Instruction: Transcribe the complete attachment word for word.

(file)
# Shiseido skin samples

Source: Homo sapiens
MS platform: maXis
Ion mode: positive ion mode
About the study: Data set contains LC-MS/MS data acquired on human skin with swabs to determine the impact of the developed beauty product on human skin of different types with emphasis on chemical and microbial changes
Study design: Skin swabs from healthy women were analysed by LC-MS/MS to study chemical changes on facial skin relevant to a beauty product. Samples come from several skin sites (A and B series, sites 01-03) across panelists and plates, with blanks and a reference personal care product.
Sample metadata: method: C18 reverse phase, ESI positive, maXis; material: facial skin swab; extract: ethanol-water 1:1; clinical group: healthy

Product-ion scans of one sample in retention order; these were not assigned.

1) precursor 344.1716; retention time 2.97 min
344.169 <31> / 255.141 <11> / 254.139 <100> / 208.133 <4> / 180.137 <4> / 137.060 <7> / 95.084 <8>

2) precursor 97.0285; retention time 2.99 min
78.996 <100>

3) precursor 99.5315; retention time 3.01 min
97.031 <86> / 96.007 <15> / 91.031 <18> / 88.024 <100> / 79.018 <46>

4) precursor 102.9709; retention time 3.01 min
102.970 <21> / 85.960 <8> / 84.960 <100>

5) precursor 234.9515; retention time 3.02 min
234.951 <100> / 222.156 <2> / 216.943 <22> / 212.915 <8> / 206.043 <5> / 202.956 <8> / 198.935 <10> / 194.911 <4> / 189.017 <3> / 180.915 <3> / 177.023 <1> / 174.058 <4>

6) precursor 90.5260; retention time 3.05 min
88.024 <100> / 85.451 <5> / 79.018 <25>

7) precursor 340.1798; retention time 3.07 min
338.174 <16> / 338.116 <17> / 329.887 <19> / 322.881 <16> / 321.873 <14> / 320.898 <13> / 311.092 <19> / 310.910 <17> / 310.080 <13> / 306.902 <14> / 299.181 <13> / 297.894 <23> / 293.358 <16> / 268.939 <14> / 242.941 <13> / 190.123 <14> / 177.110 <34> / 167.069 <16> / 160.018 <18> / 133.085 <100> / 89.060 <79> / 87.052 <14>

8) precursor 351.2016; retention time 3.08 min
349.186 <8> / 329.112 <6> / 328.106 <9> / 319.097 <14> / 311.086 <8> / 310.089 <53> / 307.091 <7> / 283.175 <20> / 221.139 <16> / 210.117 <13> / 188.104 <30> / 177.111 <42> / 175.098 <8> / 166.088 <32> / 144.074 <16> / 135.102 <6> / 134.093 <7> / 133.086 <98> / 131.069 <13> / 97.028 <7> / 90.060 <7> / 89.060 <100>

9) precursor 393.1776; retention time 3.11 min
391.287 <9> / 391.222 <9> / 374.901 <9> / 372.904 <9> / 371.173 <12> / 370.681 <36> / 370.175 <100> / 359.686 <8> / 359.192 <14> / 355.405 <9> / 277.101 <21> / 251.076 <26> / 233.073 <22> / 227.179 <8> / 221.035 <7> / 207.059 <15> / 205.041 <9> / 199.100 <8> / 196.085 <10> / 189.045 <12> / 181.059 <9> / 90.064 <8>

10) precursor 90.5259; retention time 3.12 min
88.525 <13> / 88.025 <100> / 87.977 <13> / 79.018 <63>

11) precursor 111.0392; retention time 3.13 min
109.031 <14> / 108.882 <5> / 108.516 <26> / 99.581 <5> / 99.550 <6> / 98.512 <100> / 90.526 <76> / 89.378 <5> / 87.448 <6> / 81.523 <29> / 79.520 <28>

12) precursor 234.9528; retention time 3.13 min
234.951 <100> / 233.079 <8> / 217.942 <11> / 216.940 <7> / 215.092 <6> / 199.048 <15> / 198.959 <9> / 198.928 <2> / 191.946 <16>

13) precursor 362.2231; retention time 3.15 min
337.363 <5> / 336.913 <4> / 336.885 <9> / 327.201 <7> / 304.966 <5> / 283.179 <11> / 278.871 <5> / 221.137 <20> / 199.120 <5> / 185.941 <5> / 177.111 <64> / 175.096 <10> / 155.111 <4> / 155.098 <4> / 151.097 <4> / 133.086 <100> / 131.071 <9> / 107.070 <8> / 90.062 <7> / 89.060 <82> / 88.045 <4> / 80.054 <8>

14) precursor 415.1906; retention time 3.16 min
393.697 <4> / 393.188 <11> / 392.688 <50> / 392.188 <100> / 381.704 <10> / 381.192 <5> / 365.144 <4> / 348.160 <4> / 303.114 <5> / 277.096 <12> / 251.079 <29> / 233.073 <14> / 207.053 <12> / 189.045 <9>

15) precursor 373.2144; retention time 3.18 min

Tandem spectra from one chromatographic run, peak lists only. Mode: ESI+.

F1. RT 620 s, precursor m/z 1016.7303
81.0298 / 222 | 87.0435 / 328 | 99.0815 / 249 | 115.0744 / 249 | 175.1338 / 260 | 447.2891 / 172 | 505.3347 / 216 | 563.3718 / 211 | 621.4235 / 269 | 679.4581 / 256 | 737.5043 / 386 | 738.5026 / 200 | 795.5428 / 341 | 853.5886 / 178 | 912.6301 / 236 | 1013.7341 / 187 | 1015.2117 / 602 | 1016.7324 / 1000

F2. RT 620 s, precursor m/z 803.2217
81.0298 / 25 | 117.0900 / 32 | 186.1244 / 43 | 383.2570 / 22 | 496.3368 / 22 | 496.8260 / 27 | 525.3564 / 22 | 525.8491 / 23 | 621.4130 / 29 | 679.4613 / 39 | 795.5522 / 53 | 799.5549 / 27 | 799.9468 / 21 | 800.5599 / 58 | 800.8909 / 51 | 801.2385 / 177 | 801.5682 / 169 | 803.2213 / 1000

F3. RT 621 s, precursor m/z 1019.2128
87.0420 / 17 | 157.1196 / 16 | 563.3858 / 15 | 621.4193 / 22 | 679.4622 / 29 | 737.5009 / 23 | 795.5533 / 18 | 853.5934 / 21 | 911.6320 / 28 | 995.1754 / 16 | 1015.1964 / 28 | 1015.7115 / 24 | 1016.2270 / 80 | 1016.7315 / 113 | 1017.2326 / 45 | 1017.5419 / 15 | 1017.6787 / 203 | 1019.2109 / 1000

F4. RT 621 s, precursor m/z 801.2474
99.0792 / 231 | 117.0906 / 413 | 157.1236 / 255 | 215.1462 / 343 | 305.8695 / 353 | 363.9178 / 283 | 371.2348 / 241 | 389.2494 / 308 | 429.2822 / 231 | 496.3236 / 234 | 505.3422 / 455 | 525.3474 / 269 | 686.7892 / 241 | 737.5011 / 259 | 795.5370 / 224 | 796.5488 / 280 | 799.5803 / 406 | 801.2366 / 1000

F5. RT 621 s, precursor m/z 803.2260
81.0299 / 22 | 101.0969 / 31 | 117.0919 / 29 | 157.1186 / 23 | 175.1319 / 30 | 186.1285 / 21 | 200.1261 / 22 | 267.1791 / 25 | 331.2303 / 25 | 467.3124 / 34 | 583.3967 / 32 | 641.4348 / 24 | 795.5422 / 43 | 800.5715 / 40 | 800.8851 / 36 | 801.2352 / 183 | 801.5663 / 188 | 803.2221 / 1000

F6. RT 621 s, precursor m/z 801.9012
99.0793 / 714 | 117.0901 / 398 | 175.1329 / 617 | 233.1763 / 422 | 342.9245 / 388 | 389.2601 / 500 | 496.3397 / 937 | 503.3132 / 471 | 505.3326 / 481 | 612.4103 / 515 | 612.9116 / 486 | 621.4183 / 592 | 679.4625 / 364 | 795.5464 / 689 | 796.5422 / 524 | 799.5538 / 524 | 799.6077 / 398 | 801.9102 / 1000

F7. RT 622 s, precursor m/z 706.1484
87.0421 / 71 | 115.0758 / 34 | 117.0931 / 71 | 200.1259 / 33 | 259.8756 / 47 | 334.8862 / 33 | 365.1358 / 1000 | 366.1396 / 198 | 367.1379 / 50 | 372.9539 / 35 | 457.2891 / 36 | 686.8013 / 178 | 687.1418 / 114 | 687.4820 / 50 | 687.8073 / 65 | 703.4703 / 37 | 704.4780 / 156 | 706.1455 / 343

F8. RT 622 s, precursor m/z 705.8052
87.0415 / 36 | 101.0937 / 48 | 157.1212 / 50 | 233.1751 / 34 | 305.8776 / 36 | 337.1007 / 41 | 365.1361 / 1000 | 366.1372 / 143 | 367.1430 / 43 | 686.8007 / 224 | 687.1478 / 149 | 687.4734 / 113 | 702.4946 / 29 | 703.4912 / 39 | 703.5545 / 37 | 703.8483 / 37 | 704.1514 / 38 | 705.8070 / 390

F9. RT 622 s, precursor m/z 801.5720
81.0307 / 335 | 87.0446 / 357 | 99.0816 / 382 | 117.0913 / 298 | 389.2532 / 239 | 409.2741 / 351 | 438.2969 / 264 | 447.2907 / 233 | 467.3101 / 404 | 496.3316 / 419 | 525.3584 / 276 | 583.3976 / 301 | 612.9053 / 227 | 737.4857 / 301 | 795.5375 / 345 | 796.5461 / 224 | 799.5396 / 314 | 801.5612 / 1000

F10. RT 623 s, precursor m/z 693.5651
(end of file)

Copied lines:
# Shiseido skin samples

Source: Homo sapiens
MS platform: maXis
Ion mode: positive ion mode
About the study: Data set contains LC-MS/MS data acquired on human skin with swabs to determine the impact of the developed beauty product on human skin of different types with emphasis on chemical and microbial changes
Study design: Skin swabs from healthy women were analysed by LC-MS/MS to study chemical changes on facial skin relevant to a beauty product. Samples come from several skin sites (A and B series, sites 01-03) across panelists and plates, with blanks and a reference personal care product.
Sample metadata: method: C18 reverse phase, ESI positive, maXis; material: facial skin swab; extract: ethanol-water 1:1; clinical group: healthy

Product-ion scans of one sample in retention order; these were not assigned.

1) precursor 344.1716; retention time 2.97 min
344.169 <31> / 255.141 <11> / 254.139 <100> / 208.133 <4> / 180.137 <4> / 137.060 <7> / 95.084 <8>

2) precursor 97.0285; retention time 2.99 min
78.996 <100>

3) precursor 99.5315; retention time 3.01 min
97.031 <86> / 96.007 <15> / 91.031 <18> / 88.024 <100> / 79.018 <46>

4) precursor 102.9709; retention time 3.01 min
102.970 <21> / 85.960 <8> / 84.960 <100>

5) precursor 234.9515; retention time 3.02 min
234.951 <100> / 222.156 <2> / 216.943 <22> / 212.915 <8> / 206.043 <5> / 202.956 <8> / 198.935 <10> / 194.911 <4> / 189.017 <3> / 180.915 <3> / 177.023 <1> / 174.058 <4>

6) precursor 90.5260; retention time 3.05 min
88.024 <100> / 85.451 <5> / 79.018 <25>

7) precursor 340.1798; retention time 3.07 min
338.174 <16> / 338.116 <17> / 329.887 <19> / 322.881 <16> / 321.873 <14> / 320.898 <13> / 311.092 <19> / 310.910 <17> / 310.080 <13> / 306.902 <14> / 299.181 <13> / 297.894 <23> / 293.358 <16> / 268.939 <14> / 242.941 <13> / 190.123 <14> / 177.110 <34> / 167.069 <16> / 160.018 <18> / 133.085 <100> / 89.060 <79> / 87.052 <14>

8) precursor 351.2016; retention time 3.08 min
349.186 <8> / 329.112 <6> / 328.106 <9> / 319.097 <14> / 311.086 <8> / 310.089 <53> / 307.091 <7> / 283.175 <20> / 221.139 <16> / 210.117 <13> / 188.104 <30> / 177.111 <42> / 175.098 <8> / 166.088 <32> / 144.074 <16> / 135.102 <6> / 134.093 <7> / 133.086 <98> / 131.069 <13> / 97.028 <7> / 90.060 <7> / 89.060 <100>

9) precursor 393.1776; retention time 3.11 min
391.287 <9> / 391.222 <9> / 374.901 <9> / 372.904 <9> / 371.173 <12> / 370.681 <36> / 370.175 <100> / 359.686 <8> / 359.192 <14> / 355.405 <9> / 277.101 <21> / 251.076 <26> / 233.073 <22> / 227.179 <8> / 221.035 <7> / 207.059 <15> / 205.041 <9> / 199.100 <8> / 196.085 <10> / 189.045 <12> / 181.059 <9> / 90.064 <8>

10) precursor 90.5259; retention time 3.12 min
88.525 <13> / 88.025 <100> / 87.977 <13> / 79.018 <63>

11) precursor 111.0392; retention time 3.13 min
109.031 <14> / 108.882 <5> / 108.516 <26> / 99.581 <5> / 99.550 <6> / 98.512 <100> / 90.526 <76> / 89.378 <5> / 87.448 <6> / 81.523 <29> / 79.520 <28>

12) precursor 234.9528; retention time 3.13 min
234.951 <100> / 233.079 <8> / 217.942 <11> / 216.940 <7> / 215.092 <6> / 199.048 <15> / 198.959 <9> / 198.928 <2> / 191.946 <16>

13) precursor 362.2231; retention time 3.15 min
337.363 <5> / 336.913 <4> / 336.885 <9> / 327.201 <7> / 304.966 <5> / 283.179 <11> / 278.871 <5> / 221.137 <20> / 199.120 <5> / 185.941 <5> / 177.111 <64> / 175.096 <10> / 155.111 <4> / 155.098 <4> / 151.097 <4> / 133.086 <100> / 131.071 <9> / 107.070 <8> / 90.062 <7> / 89.060 <82> / 88.045 <4> / 80.054 <8>

14) precursor 415.1906; retention time 3.16 min
393.697 <4> / 393.188 <11> / 392.688 <50> / 392.188 <100> / 381.704 <10> / 381.192 <5> / 365.144 <4> / 348.160 <4> / 303.114 <5> / 277.096 <12> / 251.079 <29> / 233.073 <14> / 207.053 <12> / 189.045 <9>

15) precursor 373.2144; retention time 3.18 min

Tandem spectra from one chromatographic run, peak lists only. Mode: ESI+.

F1. RT 620 s, precursor m/z 1016.7303
81.0298 / 222 | 87.0435 / 328 | 99.0815 / 249 | 115.0744 / 249 | 175.1338 / 260 | 447.2891 / 172 | 505.3347 / 216 | 563.3718 / 211 | 621.4235 / 269 | 679.4581 / 256 | 737.5043 / 386 | 738.5026 / 200 | 795.5428 / 341 | 853.5886 / 178 | 912.6301 / 236 | 1013.7341 / 187 | 1015.2117 / 602 | 1016.7324 / 1000

F2. RT 620 s, precursor m/z 803.2217
81.0298 / 25 | 117.0900 / 32 | 186.1244 / 43 | 383.2570 / 22 | 496.3368 / 22 | 496.8260 / 27 | 525.3564 / 22 | 525.8491 / 23 | 621.4130 / 29 | 679.4613 / 39 | 795.5522 / 53 | 799.5549 / 27 | 799.9468 / 21 | 800.5599 / 58 | 800.8909 / 51 | 801.2385 / 177 | 801.5682 / 169 | 803.2213 / 1000

F3. RT 621 s, precursor m/z 1019.2128
87.0420 / 17 | 157.1196 / 16 | 563.3858 / 15 | 621.4193 / 22 | 679.4622 / 29 | 737.5009 / 23 | 795.5533 / 18 | 853.5934 / 21 | 911.6320 / 28 | 995.1754 / 16 | 1015.1964 / 28 | 1015.7115 / 24 | 1016.2270 / 80 | 1016.7315 / 113 | 1017.2326 / 45 | 1017.5419 / 15 | 1017.6787 / 203 | 1019.2109 / 1000

F4. RT 621 s, precursor m/z 801.2474
99.0792 / 231 | 117.0906 / 413 | 157.1236 / 255 | 215.1462 / 343 | 305.8695 / 353 | 363.9178 / 283 | 371.2348 / 241 | 389.2494 / 308 | 429.2822 / 231 | 496.3236 / 234 | 505.3422 / 455 | 525.3474 / 269 | 686.7892 / 241 | 737.5011 / 259 | 795.5370 / 224 | 796.5488 / 280 | 799.5803 / 406 | 801.2366 / 1000

F5. RT 621 s, precursor m/z 803.2260
81.0299 / 22 | 101.0969 / 31 | 117.0919 / 29 | 157.1186 / 23 | 175.1319 / 30 | 186.1285 / 21 | 200.1261 / 22 | 267.1791 / 25 | 331.2303 / 25 | 467.3124 / 34 | 583.3967 / 32 | 641.4348 / 24 | 795.5422 / 43 | 800.5715 / 40 | 800.8851 / 36 | 801.2352 / 183 | 801.5663 / 188 | 803.2221 / 1000

F6. RT 621 s, precursor m/z 801.9012
99.0793 / 714 | 117.0901 / 398 | 175.1329 / 617 | 233.1763 / 422 | 342.9245 / 388 | 389.2601 / 500 | 496.3397 / 937 | 503.3132 / 471 | 505.3326 / 481 | 612.4103 / 515 | 612.9116 / 486 | 621.4183 / 592 | 679.4625 / 364 | 795.5464 / 689 | 796.5422 / 524 | 799.5538 / 524 | 799.6077 / 398 | 801.9102 / 1000

F7. RT 622 s, precursor m/z 706.1484
87.0421 / 71 | 115.0758 / 34 | 117.0931 / 71 | 200.1259 / 33 | 259.8756 / 47 | 334.8862 / 33 | 365.1358 / 1000 | 366.1396 / 198 | 367.1379 / 50 | 372.9539 / 35 | 457.2891 / 36 | 686.8013 / 178 | 687.1418 / 114 | 687.4820 / 50 | 687.8073 / 65 | 703.4703 / 37 | 704.4780 / 156 | 706.1455 / 343

F8. RT 622 s, precursor m/z 705.8052
87.0415 / 36 | 101.0937 / 48 | 157.1212 / 50 | 233.1751 / 34 | 305.8776 / 36 | 337.1007 / 41 | 365.1361 / 1000 | 366.1372 / 143 | 367.1430 / 43 | 686.8007 / 224 | 687.1478 / 149 | 687.4734 / 113 | 702.4946 / 29 | 703.4912 / 39 | 703.5545 / 37 | 703.8483 / 37 | 704.1514 / 38 | 705.8070 / 390

F9. RT 622 s, precursor m/z 801.5720
81.0307 / 335 | 87.0446 / 357 | 99.0816 / 382 | 117.0913 / 298 | 389.2532 / 239 | 409.2741 / 351 | 438.2969 / 264 | 447.2907 / 233 | 467.3101 / 404 | 496.3316 / 419 | 525.3584 / 276 | 583.3976 / 301 | 612.9053 / 227 | 737.4857 / 301 | 795.5375 / 345 | 796.5461 / 224 | 799.5396 / 314 | 801.5612 / 1000

F10. RT 623 s, precursor m/z 693.5651